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Download Affective Narratology. The Emotional Structure of Stories by Patrick Colm Hogan PDF

By Patrick Colm Hogan

ISBN-10: 0803230028

ISBN-13: 9780803230026

Stories have interaction our feelings. We’ve identified this not less than because the days of Plato and Aristotle. What this ebook is helping us to appreciate now's how our personal feelings essentially set up and orient tales. In gentle of contemporary cognitive study and broad studying in several narrative traditions, Patrick Colm Hogan argues that the constitution of reports is a scientific manufactured from human emotion structures. studying the ways that incidents, occasions, episodes, plots, and genres are a functionality of emotional approaches, he demonstrates that emotion platforms are totally the most important for figuring out tales.

Hogan additionally makes a case for the possibly vital position that tales play within the improvement of our emotional lives. He presents an in-depth account of the functionality of emotion inside story—in common genres with romantic, heroic, and sacrificial buildings, and extra restricted genres treating parent/child separation, sexual pursuit, criminal activity, and revenge—as those look in various cross-cultural traditions. throughout the ebook Hogan develops interpretations of works starting from Tolstoy’s Anna Karenina to African oral epics, from Sanskrit comedy to Shakespearean tragedy.

Integrating the most recent study in affective technology with narratology, this ebook presents a robust explanatory account of narrative association.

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Extra info for Affective Narratology. The Emotional Structure of Stories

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Nonetheless, here one might ask—just how does this cognitive/affective account relate to the previous account in terms of false or unjustified belief or sets of beliefs and overly narrow aspirations? , a prototype does not seem to be true or false in the way a belief is true or false). To make matters worse, we may act on the basis of prototypes—for example, racist stereotypes—even when we do not hold racist beliefs. A more accurate account of my criteria for ideology would be as follows. The cognitive and motivational processes that produce an action are usually too complex to be represented simply in terms of beliefs and goals.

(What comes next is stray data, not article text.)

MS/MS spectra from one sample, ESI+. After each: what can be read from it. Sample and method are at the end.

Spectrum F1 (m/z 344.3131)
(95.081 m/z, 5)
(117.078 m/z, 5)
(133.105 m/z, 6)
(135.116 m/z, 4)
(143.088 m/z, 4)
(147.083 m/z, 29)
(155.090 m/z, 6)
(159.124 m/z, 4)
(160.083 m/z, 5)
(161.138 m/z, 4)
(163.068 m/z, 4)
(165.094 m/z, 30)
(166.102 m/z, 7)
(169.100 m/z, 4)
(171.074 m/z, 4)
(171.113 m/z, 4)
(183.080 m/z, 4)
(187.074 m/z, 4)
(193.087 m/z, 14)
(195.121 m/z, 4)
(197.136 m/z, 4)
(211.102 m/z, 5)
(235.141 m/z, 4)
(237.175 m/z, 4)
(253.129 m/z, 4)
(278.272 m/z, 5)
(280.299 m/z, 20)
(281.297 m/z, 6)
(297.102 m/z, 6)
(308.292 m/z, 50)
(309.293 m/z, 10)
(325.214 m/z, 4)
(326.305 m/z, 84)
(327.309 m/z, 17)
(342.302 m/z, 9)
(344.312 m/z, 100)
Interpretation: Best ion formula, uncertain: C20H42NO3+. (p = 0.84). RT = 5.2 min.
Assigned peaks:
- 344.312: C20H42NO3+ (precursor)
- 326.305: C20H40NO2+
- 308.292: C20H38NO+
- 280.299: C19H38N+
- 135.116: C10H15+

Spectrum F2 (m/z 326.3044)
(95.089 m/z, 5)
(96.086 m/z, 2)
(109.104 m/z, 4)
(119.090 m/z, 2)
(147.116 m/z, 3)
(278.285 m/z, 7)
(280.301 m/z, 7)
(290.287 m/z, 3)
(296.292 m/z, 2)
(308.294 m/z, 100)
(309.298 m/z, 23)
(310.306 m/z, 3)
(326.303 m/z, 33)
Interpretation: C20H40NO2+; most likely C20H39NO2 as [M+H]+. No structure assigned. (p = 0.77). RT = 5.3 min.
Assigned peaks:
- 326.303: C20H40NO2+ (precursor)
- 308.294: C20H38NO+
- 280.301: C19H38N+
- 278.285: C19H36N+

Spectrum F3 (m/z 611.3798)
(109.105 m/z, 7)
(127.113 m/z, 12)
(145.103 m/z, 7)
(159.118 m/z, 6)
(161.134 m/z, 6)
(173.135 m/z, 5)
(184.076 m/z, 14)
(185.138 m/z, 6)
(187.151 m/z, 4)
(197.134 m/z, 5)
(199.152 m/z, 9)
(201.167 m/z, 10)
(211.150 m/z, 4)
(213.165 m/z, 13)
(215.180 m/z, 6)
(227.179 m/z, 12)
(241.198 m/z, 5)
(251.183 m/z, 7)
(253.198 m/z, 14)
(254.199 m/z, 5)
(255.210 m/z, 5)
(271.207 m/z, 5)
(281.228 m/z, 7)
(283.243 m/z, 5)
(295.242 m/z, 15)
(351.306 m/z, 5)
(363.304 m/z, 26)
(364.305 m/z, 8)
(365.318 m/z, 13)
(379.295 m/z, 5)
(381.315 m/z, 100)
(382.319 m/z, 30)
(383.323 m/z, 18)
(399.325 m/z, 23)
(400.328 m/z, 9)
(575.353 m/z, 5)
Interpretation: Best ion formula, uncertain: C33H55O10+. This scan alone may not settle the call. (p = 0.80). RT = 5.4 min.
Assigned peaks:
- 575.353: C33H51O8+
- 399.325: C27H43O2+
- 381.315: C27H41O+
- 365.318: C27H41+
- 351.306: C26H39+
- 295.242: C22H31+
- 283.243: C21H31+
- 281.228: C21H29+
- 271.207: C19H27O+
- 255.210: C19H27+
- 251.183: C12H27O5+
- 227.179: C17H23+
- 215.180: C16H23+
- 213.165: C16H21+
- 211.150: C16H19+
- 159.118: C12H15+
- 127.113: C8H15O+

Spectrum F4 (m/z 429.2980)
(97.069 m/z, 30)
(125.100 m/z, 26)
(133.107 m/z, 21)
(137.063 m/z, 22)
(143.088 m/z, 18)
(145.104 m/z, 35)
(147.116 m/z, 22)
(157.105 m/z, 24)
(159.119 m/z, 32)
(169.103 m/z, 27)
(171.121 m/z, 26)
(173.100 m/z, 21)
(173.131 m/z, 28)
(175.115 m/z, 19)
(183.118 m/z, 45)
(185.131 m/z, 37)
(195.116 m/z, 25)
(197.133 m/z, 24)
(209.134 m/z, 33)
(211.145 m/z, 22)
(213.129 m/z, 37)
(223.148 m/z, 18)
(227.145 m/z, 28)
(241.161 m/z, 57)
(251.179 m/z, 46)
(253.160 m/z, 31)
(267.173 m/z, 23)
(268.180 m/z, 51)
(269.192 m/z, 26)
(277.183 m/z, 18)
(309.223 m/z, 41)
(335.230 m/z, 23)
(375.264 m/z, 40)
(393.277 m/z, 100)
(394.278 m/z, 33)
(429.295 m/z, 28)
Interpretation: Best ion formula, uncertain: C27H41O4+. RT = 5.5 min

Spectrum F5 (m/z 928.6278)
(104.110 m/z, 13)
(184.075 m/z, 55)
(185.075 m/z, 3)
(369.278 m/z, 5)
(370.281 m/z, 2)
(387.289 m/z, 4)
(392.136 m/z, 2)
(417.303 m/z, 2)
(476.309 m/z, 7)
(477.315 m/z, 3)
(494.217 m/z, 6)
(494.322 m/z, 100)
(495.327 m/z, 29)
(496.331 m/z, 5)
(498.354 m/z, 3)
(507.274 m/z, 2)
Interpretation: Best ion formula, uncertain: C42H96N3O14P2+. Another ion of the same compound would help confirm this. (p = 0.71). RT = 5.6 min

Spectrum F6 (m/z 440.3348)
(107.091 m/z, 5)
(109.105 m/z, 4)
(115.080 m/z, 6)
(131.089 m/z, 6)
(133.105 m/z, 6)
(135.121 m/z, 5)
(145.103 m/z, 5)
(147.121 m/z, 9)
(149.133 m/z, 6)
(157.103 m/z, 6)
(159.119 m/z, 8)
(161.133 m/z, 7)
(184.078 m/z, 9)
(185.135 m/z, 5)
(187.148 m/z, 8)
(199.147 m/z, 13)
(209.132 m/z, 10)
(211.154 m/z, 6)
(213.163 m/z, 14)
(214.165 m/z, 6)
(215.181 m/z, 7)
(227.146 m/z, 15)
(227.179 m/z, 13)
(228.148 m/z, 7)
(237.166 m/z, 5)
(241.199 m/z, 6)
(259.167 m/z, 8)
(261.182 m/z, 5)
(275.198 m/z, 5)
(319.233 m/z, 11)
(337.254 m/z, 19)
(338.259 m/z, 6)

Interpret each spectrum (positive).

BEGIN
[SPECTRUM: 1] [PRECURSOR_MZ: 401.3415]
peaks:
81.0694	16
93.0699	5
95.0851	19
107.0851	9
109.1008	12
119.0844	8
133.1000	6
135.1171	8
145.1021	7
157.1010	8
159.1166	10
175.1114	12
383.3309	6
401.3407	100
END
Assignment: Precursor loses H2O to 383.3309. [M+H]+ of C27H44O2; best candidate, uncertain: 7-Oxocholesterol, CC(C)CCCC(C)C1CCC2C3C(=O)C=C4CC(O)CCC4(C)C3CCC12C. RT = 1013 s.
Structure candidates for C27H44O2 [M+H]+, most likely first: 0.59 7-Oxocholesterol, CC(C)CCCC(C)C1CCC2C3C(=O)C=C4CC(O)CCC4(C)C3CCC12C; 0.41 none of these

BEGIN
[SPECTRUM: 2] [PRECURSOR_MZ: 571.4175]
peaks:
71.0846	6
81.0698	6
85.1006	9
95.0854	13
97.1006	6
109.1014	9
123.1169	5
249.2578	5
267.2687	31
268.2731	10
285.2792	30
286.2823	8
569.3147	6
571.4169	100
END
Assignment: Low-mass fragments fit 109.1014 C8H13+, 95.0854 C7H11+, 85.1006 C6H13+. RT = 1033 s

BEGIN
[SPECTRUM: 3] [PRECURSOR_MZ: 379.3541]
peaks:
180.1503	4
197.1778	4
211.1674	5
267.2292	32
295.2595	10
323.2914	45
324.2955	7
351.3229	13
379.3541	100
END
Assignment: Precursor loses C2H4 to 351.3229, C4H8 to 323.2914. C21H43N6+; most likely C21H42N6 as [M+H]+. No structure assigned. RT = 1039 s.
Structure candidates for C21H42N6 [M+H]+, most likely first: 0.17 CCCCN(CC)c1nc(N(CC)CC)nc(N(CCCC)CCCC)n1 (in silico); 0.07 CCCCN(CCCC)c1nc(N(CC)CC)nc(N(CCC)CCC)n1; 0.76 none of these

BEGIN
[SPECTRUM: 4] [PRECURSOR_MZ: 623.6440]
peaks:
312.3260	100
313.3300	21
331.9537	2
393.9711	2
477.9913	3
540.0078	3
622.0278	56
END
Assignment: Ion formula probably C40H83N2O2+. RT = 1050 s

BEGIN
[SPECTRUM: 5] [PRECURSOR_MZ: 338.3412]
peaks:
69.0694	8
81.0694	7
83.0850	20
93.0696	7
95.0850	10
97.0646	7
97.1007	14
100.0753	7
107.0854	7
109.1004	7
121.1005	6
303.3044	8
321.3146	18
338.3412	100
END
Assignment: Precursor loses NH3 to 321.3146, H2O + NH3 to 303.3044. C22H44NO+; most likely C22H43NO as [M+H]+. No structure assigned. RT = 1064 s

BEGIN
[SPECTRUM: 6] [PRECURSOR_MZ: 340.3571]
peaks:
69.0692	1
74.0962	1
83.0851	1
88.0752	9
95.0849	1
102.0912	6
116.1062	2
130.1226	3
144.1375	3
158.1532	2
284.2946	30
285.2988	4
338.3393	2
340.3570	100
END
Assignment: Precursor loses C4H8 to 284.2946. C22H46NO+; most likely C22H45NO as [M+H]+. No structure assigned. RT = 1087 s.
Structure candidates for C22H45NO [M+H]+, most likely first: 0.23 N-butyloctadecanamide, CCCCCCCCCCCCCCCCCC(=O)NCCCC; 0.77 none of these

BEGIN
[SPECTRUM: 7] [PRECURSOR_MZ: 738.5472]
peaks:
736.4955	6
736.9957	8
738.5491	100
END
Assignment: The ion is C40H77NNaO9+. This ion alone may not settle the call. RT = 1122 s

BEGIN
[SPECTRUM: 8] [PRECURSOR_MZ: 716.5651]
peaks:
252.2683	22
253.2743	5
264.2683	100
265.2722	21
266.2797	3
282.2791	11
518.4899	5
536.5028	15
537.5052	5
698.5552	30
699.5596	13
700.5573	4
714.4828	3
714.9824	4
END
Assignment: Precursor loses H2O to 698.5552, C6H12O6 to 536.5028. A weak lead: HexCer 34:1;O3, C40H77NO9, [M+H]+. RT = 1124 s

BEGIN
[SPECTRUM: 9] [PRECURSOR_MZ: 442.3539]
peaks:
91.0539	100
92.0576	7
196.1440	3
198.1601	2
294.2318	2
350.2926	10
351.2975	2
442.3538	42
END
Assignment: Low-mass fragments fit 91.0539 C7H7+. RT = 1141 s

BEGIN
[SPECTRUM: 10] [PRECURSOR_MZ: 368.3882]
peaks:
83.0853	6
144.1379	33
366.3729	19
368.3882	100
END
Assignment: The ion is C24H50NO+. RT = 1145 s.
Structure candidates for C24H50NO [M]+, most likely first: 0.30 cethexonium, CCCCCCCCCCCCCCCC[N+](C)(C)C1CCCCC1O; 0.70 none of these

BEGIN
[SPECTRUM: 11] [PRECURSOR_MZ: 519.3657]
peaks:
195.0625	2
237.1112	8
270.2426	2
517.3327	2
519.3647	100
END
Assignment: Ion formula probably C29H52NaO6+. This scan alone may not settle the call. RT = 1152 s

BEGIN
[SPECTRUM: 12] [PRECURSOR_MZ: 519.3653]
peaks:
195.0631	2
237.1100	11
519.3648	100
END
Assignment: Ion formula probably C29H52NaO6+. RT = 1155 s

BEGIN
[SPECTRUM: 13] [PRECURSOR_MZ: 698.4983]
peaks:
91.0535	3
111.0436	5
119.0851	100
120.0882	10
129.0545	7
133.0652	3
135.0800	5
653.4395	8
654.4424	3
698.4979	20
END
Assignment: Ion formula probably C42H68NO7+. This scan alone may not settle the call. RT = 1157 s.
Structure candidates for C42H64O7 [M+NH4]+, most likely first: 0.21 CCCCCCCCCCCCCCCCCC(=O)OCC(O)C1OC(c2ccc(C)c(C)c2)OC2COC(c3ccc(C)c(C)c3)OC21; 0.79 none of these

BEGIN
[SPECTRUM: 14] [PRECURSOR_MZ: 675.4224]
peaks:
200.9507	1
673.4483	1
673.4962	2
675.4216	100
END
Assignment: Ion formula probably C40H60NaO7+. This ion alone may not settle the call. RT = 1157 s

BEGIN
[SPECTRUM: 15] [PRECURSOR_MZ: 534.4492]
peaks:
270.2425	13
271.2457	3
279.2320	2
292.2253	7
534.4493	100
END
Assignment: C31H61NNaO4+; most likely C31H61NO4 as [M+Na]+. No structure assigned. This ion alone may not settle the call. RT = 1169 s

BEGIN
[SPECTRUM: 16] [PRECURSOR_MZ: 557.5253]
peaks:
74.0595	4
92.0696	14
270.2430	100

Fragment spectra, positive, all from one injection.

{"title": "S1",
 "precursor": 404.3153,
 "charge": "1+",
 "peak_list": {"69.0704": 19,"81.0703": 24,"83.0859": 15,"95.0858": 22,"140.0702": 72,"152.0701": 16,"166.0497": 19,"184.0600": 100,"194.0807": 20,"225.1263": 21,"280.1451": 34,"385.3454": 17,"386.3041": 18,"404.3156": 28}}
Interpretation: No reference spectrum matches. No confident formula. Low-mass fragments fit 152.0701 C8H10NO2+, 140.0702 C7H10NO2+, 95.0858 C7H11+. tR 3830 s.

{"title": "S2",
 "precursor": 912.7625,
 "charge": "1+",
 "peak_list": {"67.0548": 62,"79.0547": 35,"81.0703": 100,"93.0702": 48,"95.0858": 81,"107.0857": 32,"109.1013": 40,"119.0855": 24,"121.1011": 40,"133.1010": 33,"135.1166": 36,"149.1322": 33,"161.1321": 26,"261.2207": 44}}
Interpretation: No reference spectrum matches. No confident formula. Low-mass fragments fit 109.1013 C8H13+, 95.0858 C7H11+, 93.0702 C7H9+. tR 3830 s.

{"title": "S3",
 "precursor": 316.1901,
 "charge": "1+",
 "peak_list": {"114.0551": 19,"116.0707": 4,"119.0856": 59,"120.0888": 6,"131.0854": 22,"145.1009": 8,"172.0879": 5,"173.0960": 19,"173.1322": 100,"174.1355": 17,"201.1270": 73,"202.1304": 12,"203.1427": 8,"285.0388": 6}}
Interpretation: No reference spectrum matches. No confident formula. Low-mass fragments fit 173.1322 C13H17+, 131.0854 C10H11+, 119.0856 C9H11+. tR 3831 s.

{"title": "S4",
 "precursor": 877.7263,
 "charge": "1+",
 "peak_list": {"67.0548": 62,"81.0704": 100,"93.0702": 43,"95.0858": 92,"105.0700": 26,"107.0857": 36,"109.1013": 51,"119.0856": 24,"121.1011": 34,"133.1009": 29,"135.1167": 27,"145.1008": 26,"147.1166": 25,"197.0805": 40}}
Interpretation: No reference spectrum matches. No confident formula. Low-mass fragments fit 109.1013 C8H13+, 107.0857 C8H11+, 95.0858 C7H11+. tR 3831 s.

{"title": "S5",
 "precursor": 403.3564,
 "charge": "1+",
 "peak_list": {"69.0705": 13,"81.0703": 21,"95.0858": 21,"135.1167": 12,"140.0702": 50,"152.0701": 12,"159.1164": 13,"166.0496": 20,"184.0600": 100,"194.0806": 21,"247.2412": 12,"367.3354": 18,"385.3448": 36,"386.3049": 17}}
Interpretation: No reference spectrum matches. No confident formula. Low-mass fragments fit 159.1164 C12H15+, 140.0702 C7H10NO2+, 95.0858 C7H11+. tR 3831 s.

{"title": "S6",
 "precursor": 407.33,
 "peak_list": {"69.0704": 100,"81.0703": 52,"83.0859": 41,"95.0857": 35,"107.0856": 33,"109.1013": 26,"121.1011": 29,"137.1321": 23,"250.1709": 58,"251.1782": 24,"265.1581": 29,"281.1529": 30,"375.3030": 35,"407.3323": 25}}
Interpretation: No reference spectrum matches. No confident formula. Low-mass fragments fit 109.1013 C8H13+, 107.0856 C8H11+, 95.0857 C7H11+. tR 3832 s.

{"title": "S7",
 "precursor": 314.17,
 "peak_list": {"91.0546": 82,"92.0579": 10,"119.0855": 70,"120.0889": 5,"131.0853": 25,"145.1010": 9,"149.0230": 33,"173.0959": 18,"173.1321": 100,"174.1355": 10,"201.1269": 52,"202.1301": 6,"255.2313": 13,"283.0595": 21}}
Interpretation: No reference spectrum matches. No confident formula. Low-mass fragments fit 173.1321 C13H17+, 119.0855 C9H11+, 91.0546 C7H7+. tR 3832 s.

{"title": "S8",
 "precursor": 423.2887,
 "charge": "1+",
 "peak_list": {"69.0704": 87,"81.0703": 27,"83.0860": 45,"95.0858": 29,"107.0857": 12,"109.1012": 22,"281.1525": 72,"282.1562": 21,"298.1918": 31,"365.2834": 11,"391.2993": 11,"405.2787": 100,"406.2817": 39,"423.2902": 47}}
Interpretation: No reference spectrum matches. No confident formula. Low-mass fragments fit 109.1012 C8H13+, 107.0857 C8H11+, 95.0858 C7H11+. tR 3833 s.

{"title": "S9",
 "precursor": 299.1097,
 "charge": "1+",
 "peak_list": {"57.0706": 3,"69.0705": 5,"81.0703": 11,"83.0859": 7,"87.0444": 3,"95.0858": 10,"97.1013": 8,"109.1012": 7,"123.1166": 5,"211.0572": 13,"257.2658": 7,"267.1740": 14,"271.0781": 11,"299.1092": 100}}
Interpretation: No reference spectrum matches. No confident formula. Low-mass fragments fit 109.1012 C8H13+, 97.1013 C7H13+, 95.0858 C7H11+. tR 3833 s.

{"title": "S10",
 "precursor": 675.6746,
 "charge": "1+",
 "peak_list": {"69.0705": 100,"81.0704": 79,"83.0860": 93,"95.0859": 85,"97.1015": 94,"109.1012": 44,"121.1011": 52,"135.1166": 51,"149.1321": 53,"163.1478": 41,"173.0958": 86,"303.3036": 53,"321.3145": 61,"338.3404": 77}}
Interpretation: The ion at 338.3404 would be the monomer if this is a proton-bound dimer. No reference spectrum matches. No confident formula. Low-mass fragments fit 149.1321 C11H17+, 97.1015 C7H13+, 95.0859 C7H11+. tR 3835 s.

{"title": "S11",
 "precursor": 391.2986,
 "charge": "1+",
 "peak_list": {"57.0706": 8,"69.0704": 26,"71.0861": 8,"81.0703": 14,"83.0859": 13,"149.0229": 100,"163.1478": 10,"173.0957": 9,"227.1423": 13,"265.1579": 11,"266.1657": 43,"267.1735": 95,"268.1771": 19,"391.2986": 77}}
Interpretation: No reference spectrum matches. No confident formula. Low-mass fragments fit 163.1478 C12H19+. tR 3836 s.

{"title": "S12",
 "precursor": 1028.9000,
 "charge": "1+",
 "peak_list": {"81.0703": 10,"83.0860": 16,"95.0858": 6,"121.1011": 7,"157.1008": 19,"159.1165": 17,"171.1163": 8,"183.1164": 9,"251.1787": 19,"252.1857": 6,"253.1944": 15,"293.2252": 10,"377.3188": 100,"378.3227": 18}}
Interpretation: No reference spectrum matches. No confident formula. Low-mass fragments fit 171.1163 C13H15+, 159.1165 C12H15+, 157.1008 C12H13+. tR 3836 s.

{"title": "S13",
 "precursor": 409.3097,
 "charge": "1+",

He said to himself in despair, without finding an answer” (3). The despair inhibits any possibilities for concealment, flight, conflict—or even much in the way of appeasement. It is most obviously compatible with submission, but submission of a very minimal sort—submission that does not really go beyond the absence of a refusal to submit. What, then, does Stiva do? What is the actional outcome of his emotion, his response to this provoking incident, the outcome that results from the interaction of these emotion systems and situational constraints?

Where would he go? He could not simply remove himself to another part of the house, since Dolly could follow. If he left the house, where would he spend the night? I do not believe that this is a matter of long-term calculations, as the preceding questions might suggest. The exclusion of flight as a possible response is much the same as would occur in cases of physical threat when all escape routes pose dangers (the predator could catch me if I go right, but there is a battlefield with landmines to left).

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